and the Mentor Federalist Papers keep getting better. Yes, that's right. They actually managed to improve on it. The great new additions include the Declaration, the Articles, and an excellent new introduction by Charles Kessler. I think the killer feature for new readers will be the notes in the back, which, if you (like me) are shaky in your Greek history (and the finer points of European), do a great job of explaining allusions and references by the Papers. Be sure to use this feature -- there's no indication in the text that a note exists, but you should just look if you're unsure of a historical setting (or something similar), and there probably will be one.
On the minus side, I do miss Rossiter's introduction. It wasn't as good for laying out the plan of the work, but it should have been included (along with Kessler's) for its excellent overview of the contemporary situation and the philosophy behind the papers. Also, I feel that Rossiter's contents were slightly better than Kessler's. And, the page numbers are changed, invalidating older references to them. But all in all it's an improvement, and certainly the Mentor edition is the only one to have. Period. It's the one used by at least some of the Supreme Court Justices, and it retains that single dominating feature, Rossiter's cross-referenced Constitution (and index of ideas).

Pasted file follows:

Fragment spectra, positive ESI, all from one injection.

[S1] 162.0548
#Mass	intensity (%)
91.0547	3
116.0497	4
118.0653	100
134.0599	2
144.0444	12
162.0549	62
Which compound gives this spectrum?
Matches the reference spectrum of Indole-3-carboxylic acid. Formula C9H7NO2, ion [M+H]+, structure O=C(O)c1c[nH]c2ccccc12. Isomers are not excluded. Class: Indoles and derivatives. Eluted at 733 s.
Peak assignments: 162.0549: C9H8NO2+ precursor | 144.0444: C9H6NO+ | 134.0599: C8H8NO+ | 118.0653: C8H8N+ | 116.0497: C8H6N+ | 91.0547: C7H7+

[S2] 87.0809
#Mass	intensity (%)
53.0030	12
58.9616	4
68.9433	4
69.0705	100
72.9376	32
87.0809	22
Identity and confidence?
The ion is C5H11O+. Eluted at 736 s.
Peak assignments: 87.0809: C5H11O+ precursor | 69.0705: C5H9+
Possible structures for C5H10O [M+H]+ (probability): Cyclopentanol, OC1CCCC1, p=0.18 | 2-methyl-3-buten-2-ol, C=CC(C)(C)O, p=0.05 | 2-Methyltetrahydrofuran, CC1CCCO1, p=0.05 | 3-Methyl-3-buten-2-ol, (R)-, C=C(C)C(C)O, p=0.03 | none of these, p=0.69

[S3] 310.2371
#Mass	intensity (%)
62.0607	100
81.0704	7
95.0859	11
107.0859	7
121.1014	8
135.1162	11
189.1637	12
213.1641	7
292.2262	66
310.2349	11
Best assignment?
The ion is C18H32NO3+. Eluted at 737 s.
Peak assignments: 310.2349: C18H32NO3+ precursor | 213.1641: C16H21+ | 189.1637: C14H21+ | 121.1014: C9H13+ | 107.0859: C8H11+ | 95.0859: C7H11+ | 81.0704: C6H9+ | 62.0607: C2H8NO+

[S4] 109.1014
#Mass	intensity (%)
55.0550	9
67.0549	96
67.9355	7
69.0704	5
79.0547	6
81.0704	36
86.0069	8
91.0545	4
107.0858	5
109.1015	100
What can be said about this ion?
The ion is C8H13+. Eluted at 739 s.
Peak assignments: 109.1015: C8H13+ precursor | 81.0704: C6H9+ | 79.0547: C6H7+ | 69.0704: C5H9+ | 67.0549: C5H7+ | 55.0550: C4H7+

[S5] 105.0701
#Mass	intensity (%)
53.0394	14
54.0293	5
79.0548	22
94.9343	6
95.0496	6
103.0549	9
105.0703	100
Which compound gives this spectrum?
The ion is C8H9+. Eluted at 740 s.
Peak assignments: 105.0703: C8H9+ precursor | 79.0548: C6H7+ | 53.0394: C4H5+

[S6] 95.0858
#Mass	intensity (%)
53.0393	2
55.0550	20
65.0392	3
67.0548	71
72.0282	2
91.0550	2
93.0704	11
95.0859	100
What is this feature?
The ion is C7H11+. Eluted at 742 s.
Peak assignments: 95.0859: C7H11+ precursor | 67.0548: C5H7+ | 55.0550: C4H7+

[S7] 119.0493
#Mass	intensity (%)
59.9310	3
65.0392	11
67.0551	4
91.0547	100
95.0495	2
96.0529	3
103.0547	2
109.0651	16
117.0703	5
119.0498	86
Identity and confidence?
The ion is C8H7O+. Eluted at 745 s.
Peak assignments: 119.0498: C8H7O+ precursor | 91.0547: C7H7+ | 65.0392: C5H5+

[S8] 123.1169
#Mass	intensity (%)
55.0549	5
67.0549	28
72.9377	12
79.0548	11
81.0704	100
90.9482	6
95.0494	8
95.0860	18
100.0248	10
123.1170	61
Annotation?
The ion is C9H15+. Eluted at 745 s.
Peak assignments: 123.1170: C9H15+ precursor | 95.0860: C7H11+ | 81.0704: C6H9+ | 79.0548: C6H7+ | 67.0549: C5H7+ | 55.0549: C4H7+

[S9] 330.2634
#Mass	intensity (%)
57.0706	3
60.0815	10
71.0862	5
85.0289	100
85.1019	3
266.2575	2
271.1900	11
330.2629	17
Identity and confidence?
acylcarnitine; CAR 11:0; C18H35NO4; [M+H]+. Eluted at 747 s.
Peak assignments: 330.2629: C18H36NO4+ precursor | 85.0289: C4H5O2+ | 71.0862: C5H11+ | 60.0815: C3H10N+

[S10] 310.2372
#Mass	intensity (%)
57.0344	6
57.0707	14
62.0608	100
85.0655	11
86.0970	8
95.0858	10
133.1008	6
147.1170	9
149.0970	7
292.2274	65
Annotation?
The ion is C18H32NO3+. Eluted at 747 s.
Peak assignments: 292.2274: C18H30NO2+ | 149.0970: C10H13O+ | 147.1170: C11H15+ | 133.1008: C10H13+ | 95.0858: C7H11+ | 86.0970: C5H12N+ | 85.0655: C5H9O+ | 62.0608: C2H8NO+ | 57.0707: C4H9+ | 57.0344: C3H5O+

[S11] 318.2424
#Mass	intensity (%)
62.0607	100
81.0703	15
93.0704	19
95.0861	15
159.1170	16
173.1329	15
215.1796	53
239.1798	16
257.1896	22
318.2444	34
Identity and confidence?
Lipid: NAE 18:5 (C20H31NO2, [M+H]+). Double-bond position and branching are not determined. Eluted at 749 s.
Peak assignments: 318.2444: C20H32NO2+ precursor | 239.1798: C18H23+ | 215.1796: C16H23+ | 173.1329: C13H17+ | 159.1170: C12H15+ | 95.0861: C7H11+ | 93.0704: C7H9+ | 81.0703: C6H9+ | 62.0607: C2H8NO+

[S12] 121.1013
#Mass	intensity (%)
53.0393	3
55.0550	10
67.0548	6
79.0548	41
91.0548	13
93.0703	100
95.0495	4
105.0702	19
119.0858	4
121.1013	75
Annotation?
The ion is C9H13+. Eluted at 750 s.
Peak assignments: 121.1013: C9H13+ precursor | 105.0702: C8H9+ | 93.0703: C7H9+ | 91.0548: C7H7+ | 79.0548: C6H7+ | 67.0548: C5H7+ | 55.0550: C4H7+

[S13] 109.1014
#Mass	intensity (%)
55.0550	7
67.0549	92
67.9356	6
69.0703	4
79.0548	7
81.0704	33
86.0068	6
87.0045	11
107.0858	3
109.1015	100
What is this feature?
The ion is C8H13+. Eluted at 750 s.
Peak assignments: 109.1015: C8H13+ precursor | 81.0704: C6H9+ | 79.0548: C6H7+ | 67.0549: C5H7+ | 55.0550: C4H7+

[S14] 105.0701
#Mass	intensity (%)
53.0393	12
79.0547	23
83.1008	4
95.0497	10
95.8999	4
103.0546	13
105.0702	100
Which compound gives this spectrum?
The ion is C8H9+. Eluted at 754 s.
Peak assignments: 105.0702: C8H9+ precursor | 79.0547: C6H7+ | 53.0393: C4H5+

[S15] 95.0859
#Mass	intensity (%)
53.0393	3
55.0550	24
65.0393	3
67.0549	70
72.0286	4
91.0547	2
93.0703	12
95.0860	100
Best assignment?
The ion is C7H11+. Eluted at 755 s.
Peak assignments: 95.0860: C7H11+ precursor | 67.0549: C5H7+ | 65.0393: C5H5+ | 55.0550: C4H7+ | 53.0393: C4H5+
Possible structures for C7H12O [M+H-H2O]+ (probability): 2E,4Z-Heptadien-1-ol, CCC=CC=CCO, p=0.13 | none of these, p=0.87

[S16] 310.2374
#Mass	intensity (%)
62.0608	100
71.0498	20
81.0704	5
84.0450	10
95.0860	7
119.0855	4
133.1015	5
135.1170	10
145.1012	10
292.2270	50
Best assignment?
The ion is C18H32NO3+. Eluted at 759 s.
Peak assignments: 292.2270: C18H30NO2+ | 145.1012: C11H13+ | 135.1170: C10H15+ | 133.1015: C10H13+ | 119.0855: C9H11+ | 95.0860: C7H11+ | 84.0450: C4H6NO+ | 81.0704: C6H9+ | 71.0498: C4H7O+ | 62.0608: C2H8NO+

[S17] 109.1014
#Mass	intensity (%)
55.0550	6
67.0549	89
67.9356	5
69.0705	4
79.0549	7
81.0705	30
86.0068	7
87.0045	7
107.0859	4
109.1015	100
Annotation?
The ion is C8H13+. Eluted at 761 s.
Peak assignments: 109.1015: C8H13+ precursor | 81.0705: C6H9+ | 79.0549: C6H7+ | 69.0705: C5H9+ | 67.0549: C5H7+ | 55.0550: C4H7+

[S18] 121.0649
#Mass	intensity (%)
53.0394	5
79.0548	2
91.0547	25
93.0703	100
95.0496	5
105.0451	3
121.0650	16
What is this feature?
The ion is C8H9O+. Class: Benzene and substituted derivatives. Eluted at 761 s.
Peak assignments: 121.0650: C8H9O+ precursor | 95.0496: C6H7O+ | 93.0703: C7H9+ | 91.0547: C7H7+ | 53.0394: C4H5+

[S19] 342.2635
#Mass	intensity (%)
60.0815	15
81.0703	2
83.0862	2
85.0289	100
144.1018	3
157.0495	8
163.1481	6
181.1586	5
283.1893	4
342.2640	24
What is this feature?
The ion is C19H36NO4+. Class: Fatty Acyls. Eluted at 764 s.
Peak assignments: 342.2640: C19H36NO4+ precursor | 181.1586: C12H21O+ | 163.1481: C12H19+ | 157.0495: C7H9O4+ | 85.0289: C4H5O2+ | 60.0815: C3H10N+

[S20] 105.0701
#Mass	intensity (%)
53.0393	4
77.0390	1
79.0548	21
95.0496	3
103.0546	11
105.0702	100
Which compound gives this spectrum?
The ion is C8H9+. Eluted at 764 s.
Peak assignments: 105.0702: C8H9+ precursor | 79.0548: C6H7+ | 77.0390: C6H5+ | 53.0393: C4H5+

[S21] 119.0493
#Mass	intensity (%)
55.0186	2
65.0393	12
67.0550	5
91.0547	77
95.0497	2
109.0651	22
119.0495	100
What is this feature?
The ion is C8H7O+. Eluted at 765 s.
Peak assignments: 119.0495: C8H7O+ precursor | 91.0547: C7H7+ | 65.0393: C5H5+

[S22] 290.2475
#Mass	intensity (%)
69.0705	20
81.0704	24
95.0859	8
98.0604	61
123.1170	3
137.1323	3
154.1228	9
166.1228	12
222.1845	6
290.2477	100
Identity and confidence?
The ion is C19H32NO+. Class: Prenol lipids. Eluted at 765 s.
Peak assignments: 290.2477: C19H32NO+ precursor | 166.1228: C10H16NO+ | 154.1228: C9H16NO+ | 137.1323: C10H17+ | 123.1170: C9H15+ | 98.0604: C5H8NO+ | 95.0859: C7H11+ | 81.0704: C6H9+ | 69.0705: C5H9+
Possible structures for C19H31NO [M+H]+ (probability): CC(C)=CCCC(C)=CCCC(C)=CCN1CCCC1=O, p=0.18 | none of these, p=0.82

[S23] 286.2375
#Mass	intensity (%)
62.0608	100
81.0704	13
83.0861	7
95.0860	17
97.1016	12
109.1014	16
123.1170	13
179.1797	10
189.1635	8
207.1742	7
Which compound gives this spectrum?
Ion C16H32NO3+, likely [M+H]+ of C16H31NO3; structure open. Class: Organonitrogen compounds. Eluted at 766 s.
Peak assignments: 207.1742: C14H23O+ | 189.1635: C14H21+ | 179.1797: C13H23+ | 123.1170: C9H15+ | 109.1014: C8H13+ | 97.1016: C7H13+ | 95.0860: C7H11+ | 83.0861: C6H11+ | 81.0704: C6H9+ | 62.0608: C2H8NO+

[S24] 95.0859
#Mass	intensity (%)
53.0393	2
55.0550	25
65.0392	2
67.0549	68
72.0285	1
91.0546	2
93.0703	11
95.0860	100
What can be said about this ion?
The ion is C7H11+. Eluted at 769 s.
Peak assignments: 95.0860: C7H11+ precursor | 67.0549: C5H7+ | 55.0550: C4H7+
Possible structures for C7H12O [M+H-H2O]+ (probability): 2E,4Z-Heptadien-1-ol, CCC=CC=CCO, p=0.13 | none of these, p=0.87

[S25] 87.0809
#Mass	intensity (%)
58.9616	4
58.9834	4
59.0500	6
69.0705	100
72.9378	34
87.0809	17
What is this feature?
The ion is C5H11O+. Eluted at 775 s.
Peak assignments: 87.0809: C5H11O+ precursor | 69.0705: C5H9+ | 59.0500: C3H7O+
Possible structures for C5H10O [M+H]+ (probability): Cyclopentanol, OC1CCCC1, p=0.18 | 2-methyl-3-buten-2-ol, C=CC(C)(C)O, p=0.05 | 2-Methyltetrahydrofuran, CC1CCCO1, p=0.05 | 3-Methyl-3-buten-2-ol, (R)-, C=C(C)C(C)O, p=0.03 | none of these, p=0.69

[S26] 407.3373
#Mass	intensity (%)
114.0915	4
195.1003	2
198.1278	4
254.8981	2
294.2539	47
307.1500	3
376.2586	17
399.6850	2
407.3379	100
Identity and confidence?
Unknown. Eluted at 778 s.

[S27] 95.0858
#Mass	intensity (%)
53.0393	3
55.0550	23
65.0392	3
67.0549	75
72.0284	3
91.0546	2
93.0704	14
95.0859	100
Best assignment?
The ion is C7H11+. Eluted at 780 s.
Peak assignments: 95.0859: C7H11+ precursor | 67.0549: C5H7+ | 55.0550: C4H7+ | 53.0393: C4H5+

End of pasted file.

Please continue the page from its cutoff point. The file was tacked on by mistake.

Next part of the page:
As for the Papers themselves, of course, they need no review. They are the first and ultimate Constitutional commentary, and fascinating reading besides. As literature they stand out for the exceptional style (all the more remarkable considering the haste in which they were written) and clear thinking, and more than any other book they define how the U.S. _should_ work.
All in all, this is one of the best book bargains on the market, that rare coincidence where best edition meets mass-market paperback. What are you waiting for?